The architect designed a home for the residents at the Nieuw Lindeschote/De Lindewaard residential and care centre. The great advantage of aluminium is that we were able to include details with slim profiling.
Nieuw Lindeschote/De Lindewaard is a special project in many ways. The basis of the residential and care centre - in that order - is a collaboration between the initiators, the care organisation Fundis, the GroenWest housing association and FAME. FAME developed an innovative care concept - Protected Living and Meeting - which was applied in the development and design of the building.
The concept offers a dignified and financially viable alternative to nursing homes. The focus here is on living rather than on ‘staying’. There are also homes according to the ‘Living with a Plus’ concept, regular apartments for people requiring light care. In this concept the combination of housing and care is also within reach of people with a lower income.
The building consists of 31 care apartments for residents with dementia (De Lindewaard) and 14 three-room apartments designed to last a lifetime (Nieuw Lindeschote) both in the social rental sector. The background to this concept is the changing regulations concerning care reimbursement, changing customer demands, demographic developments and the financial separation of living and care. Without going into too much detail, the design by Coen Koenders from FAME is a direct result of this innovative concept. “You can see it in the way we have integrated daylight into the building. Traditional nursing and care homes are characterised by long corridors with doors that give access to the users' rooms. In De Lindewaard we left an opening free at regular intervals, allowing plenty of daylight to enter. At the same time this creates a view of the outside which helps the residents to orient themselves. Atriums have also been created, allowing daylight to reach every floor including the ground floor. Daylight is important for everyone, but it’s especially important for residents with dementia. This is why we also chose sufficiently large windows with low parapets for the view. When designing them in the special façade, the aluminium reveals and weather cornices played an important role.”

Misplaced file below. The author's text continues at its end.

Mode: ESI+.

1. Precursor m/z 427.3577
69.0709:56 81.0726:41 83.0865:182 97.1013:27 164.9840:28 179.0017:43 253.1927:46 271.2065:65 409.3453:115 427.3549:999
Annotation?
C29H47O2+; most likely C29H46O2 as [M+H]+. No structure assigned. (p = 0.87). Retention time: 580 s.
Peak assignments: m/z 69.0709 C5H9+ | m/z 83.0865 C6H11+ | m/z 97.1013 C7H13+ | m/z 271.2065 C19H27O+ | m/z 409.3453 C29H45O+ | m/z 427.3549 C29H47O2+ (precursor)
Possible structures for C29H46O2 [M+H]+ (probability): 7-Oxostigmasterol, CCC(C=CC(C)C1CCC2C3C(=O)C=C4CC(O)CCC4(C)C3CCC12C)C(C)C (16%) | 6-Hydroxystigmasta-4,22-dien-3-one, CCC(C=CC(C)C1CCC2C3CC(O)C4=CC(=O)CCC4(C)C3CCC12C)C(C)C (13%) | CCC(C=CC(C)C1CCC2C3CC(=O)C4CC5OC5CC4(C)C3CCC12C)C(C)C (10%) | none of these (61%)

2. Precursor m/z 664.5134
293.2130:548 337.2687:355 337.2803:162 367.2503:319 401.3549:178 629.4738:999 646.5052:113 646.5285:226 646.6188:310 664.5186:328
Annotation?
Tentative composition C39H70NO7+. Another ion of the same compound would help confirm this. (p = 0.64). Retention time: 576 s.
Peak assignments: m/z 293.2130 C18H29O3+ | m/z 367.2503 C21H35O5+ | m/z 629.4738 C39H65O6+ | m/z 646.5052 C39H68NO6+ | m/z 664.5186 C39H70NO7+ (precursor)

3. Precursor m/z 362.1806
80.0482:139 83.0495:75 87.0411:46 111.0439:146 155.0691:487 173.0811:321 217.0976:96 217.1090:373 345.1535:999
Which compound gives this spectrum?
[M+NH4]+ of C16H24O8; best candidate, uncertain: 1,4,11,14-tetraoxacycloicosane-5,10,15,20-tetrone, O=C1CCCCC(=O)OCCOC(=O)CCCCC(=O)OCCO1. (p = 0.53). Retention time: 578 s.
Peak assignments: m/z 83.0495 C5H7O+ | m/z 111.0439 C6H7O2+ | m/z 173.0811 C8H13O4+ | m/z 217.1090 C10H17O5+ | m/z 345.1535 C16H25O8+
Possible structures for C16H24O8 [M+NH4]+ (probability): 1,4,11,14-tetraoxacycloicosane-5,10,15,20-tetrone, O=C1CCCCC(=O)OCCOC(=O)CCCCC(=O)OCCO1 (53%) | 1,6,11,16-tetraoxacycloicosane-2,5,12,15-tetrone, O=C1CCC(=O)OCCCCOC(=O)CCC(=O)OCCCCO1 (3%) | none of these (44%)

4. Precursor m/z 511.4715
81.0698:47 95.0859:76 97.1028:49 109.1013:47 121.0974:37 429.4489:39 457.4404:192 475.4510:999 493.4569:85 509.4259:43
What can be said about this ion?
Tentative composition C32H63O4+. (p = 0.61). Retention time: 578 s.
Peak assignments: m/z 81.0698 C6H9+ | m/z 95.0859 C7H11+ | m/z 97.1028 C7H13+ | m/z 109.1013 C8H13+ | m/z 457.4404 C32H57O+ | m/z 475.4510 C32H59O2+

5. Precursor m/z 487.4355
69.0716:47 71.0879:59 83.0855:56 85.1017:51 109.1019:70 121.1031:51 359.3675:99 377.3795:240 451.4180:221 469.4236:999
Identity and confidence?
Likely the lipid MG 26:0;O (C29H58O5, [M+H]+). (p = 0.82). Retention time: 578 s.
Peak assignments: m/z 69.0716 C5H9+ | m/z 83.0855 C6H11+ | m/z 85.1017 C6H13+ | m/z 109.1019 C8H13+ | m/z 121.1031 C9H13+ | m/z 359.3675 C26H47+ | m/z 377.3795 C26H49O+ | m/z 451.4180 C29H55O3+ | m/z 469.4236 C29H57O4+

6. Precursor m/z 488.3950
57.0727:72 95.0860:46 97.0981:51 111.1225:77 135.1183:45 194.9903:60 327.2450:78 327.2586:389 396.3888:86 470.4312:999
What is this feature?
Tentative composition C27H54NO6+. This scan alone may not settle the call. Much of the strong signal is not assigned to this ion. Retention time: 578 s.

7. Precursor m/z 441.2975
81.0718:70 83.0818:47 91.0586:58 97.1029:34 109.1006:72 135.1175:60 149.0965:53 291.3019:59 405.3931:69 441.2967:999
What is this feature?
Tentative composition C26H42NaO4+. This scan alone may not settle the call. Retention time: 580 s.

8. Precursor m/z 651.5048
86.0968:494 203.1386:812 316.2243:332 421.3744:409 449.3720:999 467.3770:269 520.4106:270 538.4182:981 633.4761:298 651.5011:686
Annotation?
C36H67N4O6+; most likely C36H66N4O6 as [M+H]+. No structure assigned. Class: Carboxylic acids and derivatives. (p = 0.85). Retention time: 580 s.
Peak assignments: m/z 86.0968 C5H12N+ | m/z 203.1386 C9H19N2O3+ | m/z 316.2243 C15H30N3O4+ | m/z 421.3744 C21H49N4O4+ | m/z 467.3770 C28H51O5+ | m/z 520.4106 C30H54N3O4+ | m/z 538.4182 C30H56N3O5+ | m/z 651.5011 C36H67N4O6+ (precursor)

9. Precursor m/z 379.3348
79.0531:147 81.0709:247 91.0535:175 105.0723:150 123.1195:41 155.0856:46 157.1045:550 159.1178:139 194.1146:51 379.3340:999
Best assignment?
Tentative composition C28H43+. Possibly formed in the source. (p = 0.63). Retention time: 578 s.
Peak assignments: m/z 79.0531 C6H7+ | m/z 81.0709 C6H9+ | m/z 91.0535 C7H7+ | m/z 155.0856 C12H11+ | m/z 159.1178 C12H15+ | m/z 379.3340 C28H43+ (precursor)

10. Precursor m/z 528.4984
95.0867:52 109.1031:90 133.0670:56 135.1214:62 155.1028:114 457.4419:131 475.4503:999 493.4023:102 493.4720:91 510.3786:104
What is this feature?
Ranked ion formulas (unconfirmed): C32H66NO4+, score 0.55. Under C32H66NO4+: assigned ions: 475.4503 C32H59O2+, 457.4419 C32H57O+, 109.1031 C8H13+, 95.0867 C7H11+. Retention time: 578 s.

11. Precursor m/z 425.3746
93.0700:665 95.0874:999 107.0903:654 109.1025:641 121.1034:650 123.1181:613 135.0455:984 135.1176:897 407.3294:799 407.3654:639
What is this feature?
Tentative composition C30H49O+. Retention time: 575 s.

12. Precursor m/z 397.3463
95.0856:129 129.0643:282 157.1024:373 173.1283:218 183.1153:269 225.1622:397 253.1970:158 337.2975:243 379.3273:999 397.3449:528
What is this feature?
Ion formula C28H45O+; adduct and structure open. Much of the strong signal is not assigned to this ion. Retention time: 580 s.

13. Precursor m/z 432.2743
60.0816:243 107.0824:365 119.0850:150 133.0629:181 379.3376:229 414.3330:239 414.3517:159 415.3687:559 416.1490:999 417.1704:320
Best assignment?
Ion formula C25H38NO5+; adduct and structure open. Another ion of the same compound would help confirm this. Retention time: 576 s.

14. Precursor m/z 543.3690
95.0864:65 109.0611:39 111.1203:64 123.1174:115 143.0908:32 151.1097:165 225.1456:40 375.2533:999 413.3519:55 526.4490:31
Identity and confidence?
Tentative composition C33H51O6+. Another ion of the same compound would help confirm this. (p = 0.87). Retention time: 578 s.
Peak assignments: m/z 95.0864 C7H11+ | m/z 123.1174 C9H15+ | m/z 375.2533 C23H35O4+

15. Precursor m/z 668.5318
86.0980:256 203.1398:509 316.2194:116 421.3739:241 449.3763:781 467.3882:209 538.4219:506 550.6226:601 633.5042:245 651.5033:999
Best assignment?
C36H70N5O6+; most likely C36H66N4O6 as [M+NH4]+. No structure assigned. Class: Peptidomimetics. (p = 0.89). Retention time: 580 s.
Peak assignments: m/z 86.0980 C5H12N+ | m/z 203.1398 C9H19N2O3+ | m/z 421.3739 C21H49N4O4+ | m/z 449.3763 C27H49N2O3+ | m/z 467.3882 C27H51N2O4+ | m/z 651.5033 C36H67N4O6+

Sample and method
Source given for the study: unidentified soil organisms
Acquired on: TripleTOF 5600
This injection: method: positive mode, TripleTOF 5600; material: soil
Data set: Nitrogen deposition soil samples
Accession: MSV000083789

The entire design consists of several residential clusters. By staggering and cutting into the mass, a shape is created that fits in perfectly with the small scale of Linschoten's village centre. Although contemporary in design and materials, the building style refers to the traditional construction of the 1930s. This is illustrated by the clusters with façades covered in ceramic roof tiles. Koenders: “The zoning plan included a maximum building height of 9.90 metres, including a 10 per cent exemption. This meant there was no room for a roof. The tile façade is a nod to a traditional tiled roof.”
In the architect’s vision the emphasis of ‘sheltered housing’ is primarily on living and the residents’ own control. Creating an atmosphere that fits in with the resident's experience is an important factor here. Corners and sitting areas have been created with objects and images from times gone by with which residents have a positive association. This stimulates their long-term memory. These details are particularly important in this type of centre. This also applies to the design and materials of the façades. For example, a great deal of attention was paid to the windows in the tile façade. These are surrounded by finely detailed aluminium reveals, which have an important function in terms of waterproofing and drainage. The reveals incorporate a concealed gutter that guides the water behind the tiles so it is channelled downwards without coming out on the wrong side of the weather barrier. “The great advantage of aluminium - which stands out well here - is that we could detail it with a slim profile,” says the architect. Aluminium detailing can also be found in other locations. The entrance in the middle of the building on the water side, for example, is marked with attractive aluminium flashing. The loggias on both the street side and the water side are fitted with aluminium wall coping systems and aluminium balustrades.
It is striking that De Lindewaard/New Lindeschote, which is inhabited by Linschoten residents, was built for people with a lower income; at no time do you get the feeling that cutbacks have been made despite the tight budget agreements. The architect opted for quality, which is reflected not only in the design, which takes human dimensions into account in an intelligent and empathetic way, but also in the materials and colours used. Coen Koenders has designed a home for the residents.